From Bangladesh & Indonesia: Community Policing
June 18, 2008
It was a remarkable scene: a mix of faces from across Asia crowding a small conference room whose walls reverberated with the ring of different languages. In each of the four corners of the room, teams of visitors from Cambodia, Mongolia, Sri Lanka, and Timor-Leste stood huddled in half-circles around flip charts, recording bullet points and sketching diagrams, conferring among themselves, and inviting program planning inputs from teams of resource persons from Bangladesh, Indonesia, and the Philippines. On the projection screen at the front of the room, an electronic slide show flashed dozens of colorful images of team members in rural Bangladesh, interacting with police officers, local leaders, representatives of civil society organizations, and ordinary citizens.
It was the final day of a five-day study program on community-oriented policing that the Bangladesh office of The Asia Foundation hosted in cooperation with counterparts from the Foundation’s Indonesia office in May 2008. The study program brought together 26 participants representing national police forces, university research centers, non-government organizations, local chambers of commerce, and Asia Foundation program staff. Its purpose was to share the model of community-oriented policing (COP) that was introduced by the Foundation in Indonesia in 2001 and adapted for replication in Bangladesh in 2003.
COP reshapes traditional police management and operational strategies by facilitating cooperative working relations between citizens and police. It is founded on a problem-solving approach that is both responsive to the needs of the community and sensitive to the challenges that police face in performing their duties. By creating space and opportunities for citizens and police to discuss their respective views, expectations, and matters of common concern, COP helps to make police more responsive to citizen interests. Improved police relations in turn nurture mutual trust and respect between police and members of the communities that they serve, promote improved communication and cooperation, and contribute to increased public satisfaction with police services”all of which translates into safer communities.
The six-nation study team members shared a common commitment to forge good faith partnerships between police and communities in promoting enhanced public security, law enforcement, and citizen access to justice through COP. When participants conveyed their home country experience and study program objectives on the first day of the program, it was clear that they shared many elements in common: transitions from earlier contexts in which the police had lost public confidence; bitter citizen reflections on the failure of police to treat them with due respect, yet little public appreciation of the difficulties that police face in performing their duties in the face of low salaries, strong political pressures, resource constraints, inadequate training, and stressful working conditions; and a recognition that the best prospect of change lies in setting historical tensions aside and working together to advance the common goal of enhanced public security.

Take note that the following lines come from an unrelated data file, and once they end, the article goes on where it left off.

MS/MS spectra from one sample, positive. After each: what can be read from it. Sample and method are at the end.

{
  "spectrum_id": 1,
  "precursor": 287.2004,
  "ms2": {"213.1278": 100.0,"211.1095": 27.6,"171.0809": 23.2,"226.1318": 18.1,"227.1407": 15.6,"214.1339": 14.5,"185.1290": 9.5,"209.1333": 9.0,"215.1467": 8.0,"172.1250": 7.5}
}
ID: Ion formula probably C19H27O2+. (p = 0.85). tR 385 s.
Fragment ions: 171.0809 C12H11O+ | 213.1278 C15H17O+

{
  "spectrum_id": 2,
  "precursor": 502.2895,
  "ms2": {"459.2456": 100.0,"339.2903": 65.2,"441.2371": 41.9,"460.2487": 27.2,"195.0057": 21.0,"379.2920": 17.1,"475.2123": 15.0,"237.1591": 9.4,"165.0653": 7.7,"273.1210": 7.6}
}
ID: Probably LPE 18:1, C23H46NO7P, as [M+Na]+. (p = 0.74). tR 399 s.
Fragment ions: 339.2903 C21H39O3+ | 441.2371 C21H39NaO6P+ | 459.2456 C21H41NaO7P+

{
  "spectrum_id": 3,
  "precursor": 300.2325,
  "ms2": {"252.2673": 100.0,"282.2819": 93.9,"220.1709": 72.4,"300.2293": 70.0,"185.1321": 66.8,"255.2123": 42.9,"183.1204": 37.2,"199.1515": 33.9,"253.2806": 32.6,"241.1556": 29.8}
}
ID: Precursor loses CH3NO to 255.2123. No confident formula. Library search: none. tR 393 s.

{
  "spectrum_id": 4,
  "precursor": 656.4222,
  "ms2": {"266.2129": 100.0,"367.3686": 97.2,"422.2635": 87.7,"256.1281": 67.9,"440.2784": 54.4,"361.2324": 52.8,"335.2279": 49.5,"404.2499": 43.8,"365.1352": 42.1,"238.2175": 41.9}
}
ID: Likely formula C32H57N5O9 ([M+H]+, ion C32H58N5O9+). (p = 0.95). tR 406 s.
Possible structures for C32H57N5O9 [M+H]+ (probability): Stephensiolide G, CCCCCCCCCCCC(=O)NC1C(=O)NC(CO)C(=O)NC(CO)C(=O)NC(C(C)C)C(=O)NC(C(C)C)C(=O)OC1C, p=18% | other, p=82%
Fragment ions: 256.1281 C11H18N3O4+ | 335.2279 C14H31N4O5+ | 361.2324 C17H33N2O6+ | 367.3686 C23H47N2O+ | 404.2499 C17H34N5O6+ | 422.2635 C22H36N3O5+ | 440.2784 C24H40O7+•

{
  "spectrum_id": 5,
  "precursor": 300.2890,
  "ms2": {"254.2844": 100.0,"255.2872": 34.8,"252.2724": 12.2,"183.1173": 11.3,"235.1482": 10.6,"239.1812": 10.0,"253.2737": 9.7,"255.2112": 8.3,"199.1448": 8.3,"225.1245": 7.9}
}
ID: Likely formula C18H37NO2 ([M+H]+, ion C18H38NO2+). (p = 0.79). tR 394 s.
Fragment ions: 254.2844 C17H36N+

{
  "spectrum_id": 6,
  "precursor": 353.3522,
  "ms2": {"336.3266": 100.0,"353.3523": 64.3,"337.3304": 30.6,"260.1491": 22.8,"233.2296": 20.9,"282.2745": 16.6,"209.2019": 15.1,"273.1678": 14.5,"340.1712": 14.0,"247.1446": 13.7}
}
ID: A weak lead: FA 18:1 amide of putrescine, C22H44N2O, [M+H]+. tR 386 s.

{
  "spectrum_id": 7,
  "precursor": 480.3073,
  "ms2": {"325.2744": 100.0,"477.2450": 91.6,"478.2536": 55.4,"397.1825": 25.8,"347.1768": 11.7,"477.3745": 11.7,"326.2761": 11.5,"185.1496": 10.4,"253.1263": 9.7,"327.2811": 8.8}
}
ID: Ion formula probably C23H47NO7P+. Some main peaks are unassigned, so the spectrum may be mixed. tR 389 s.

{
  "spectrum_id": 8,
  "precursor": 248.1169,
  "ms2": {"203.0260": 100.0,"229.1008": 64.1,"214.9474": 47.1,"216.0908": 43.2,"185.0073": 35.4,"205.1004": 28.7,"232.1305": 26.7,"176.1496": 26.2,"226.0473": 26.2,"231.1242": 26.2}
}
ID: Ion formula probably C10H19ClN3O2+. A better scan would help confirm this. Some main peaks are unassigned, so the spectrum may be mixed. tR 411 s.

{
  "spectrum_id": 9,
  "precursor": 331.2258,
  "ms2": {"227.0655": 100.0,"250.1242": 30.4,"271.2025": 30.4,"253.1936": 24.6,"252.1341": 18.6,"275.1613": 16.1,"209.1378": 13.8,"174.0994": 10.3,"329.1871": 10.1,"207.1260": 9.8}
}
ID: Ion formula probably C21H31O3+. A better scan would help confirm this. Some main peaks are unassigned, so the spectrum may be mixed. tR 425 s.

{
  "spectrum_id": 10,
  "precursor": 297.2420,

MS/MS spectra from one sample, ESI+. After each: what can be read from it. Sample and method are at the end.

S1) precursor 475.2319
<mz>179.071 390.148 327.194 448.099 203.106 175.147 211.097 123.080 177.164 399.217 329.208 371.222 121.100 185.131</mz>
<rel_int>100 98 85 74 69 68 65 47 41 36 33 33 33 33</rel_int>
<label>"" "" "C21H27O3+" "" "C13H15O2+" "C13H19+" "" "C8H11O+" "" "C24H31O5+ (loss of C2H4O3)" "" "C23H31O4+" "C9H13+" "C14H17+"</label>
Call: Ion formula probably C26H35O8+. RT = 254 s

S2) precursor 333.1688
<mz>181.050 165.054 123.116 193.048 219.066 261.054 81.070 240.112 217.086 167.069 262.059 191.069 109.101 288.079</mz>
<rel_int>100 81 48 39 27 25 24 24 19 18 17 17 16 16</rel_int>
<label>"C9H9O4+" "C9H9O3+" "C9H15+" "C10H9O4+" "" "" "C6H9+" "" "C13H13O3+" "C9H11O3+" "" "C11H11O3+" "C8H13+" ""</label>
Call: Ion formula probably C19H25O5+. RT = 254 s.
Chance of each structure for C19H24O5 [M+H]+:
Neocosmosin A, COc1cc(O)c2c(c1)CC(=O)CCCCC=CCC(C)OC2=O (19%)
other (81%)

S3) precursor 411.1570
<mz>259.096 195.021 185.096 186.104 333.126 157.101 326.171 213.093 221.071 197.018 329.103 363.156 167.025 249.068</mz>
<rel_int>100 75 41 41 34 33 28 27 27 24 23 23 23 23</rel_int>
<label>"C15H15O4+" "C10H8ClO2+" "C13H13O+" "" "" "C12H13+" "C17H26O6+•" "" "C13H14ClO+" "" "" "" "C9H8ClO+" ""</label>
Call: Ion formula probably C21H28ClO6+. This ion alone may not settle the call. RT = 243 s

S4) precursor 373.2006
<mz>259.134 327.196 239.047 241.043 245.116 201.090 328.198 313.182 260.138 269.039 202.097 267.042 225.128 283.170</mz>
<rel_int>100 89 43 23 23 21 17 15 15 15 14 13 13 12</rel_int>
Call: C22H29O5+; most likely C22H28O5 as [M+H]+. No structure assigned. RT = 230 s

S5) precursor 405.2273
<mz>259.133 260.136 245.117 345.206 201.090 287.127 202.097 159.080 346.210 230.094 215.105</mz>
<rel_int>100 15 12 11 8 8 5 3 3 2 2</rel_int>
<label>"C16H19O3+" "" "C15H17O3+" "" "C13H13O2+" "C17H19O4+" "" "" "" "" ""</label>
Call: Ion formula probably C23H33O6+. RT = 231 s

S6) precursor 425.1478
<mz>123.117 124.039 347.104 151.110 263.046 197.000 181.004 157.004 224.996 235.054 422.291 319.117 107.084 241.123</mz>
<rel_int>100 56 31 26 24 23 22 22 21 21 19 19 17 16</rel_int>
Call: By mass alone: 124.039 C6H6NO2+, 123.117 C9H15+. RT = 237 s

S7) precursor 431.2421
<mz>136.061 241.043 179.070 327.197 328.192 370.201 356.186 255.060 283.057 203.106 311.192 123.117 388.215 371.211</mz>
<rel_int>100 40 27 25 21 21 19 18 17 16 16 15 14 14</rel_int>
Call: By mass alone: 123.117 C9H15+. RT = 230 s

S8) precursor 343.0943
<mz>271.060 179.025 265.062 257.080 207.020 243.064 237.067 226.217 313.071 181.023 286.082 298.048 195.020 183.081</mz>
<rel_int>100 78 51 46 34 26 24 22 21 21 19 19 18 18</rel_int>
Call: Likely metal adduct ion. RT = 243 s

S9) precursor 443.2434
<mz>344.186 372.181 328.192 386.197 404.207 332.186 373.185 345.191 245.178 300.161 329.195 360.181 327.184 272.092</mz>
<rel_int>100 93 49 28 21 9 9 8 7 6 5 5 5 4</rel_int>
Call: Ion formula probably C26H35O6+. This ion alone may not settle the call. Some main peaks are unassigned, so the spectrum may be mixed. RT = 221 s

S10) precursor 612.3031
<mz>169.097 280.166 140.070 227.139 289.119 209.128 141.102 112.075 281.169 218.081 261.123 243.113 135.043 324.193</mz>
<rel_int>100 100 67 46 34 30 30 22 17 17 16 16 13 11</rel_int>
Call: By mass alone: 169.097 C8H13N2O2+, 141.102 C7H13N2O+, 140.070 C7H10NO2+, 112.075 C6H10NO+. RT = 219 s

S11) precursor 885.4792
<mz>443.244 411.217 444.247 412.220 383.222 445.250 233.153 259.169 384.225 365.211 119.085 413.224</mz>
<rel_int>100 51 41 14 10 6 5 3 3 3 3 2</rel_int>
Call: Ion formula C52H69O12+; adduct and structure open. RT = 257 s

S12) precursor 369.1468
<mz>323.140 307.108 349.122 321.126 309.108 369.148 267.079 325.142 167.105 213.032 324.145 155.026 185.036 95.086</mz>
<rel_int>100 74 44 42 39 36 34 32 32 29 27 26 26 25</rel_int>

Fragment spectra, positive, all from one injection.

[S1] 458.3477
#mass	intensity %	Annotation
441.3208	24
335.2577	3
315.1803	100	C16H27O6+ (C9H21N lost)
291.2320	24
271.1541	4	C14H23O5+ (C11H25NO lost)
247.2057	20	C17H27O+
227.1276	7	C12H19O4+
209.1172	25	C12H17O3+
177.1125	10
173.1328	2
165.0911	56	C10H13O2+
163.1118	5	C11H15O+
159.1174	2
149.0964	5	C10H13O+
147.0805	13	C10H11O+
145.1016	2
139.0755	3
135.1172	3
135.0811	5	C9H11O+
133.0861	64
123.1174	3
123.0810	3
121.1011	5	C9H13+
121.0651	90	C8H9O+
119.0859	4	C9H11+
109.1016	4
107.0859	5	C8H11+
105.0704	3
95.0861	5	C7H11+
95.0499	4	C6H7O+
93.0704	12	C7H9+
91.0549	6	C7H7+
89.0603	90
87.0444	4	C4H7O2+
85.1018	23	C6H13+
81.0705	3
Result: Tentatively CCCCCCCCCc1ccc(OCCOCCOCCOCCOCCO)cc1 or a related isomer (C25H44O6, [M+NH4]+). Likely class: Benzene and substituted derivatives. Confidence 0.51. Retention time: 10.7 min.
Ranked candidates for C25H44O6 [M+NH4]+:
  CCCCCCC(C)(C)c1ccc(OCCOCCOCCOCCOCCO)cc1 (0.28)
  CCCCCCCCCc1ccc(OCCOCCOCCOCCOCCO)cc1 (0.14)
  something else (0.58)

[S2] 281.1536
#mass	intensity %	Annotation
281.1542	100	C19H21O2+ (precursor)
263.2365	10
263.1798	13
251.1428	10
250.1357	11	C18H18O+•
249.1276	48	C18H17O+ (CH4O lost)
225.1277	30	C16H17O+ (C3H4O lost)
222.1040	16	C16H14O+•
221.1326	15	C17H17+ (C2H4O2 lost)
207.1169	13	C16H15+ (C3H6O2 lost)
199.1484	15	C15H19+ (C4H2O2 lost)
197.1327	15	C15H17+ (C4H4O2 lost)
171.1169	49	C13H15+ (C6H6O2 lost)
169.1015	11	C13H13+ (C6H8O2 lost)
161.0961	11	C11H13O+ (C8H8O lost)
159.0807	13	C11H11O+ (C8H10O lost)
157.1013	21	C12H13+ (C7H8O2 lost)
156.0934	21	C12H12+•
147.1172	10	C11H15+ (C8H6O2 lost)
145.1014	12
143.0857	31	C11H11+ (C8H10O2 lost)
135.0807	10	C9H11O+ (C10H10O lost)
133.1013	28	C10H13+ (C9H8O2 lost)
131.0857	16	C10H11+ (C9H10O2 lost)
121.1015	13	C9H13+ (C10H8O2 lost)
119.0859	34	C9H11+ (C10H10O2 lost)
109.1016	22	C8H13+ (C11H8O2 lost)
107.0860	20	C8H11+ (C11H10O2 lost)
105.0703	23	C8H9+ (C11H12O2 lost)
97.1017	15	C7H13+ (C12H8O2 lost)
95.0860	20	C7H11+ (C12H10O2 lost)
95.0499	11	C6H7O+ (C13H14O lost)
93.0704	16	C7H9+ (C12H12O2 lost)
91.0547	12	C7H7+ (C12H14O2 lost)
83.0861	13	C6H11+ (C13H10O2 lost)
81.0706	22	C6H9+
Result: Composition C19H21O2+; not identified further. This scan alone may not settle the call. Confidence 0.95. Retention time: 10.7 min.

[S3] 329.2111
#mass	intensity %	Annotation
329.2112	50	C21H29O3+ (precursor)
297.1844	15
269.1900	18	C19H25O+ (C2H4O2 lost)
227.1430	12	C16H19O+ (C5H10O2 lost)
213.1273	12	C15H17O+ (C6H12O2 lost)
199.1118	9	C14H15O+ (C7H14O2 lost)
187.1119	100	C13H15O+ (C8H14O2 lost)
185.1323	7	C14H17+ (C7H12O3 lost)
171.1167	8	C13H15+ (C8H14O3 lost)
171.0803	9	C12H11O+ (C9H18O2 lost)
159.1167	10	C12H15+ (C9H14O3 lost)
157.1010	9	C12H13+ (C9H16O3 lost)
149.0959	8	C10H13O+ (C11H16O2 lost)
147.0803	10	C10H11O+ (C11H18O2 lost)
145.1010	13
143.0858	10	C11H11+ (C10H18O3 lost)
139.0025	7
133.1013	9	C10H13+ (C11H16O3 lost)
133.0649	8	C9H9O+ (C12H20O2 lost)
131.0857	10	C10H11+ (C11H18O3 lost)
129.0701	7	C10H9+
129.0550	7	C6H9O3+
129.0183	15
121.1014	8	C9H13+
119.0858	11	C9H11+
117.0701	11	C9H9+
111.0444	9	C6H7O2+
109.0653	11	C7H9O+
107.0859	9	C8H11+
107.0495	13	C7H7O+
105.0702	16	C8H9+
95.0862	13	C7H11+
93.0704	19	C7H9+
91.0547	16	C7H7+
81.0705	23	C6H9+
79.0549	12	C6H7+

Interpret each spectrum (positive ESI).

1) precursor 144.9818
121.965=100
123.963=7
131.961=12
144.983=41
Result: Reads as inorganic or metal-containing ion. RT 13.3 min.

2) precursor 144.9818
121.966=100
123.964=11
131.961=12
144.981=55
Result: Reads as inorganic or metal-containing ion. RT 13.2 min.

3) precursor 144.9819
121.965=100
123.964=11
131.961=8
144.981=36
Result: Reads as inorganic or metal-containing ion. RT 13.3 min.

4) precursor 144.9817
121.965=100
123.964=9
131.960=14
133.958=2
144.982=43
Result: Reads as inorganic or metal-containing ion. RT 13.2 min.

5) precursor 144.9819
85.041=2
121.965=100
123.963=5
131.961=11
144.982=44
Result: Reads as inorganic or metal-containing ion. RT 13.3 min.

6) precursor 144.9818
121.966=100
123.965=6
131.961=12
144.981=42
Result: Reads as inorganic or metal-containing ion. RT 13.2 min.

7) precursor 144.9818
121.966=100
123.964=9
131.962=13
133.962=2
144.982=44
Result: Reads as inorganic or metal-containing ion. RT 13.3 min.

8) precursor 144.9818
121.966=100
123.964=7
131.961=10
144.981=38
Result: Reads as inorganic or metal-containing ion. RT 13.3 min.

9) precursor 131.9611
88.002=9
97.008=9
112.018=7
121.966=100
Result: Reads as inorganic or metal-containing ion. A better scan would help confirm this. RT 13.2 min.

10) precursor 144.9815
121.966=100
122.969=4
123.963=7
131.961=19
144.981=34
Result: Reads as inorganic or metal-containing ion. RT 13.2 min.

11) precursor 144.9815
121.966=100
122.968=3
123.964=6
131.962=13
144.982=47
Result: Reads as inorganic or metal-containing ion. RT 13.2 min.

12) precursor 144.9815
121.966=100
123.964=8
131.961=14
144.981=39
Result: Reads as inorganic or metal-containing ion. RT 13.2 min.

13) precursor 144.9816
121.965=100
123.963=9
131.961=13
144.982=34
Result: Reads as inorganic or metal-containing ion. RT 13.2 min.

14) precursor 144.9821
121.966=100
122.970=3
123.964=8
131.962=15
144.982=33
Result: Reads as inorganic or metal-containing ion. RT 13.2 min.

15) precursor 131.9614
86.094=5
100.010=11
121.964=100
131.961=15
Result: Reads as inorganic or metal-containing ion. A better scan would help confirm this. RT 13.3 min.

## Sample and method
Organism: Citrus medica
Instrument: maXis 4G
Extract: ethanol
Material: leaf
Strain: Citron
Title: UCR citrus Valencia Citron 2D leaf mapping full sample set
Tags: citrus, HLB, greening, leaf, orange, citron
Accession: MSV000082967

In overview sessions on the first day, Foundation program staff and local partners outlined the steps that they followed in Bangladesh and Indonesia in conducting baseline research on community-police relations, designing and implementing COP programs, monitoring and evaluating results, and refining strategies on the basis of lessons learned and evolving opportunities. Participants then spent three days visiting project sites in the Jessore, Madaripur, and Bogra regions, where they interacted with police officials, members of the community policing forums that plan and implement local program activities, staff from local NGO partners that support them, and community members who described the positive changes that COP has brought to their localities. Examples include reductions in the incidence of drug addiction among youth, sexual harassment of young women, and theft and other petty crimes; introduction of informal dispute resolution mechanisms that help to anticipate and deter crime before it escalates; and opportunities for police to interact with students and community members through activities that emphasize the human face of policing in Bangladesh, like sports competitions.
On the final day of the study program, the teams reflected on the COP experience of Bangladesh and Indonesia and its relevance to their countries, and developed strategies to adapt good practices for application in their countries. Former Inspector General of the Bangladesh Police, Mr. A.S.M Shahjahan — a champion of police reform and community policing in Bangladesh — closed the session with an inspiring motivational message. In the three weeks following the program, Asia Foundation program staff members in the participating countries have been in daily contact with counterparts in Bangladesh and Indonesia as they flesh out strategies for the launch of COP programs.
Kim McQuay is The Asia Foundation’s Country Representative in Bangladesh.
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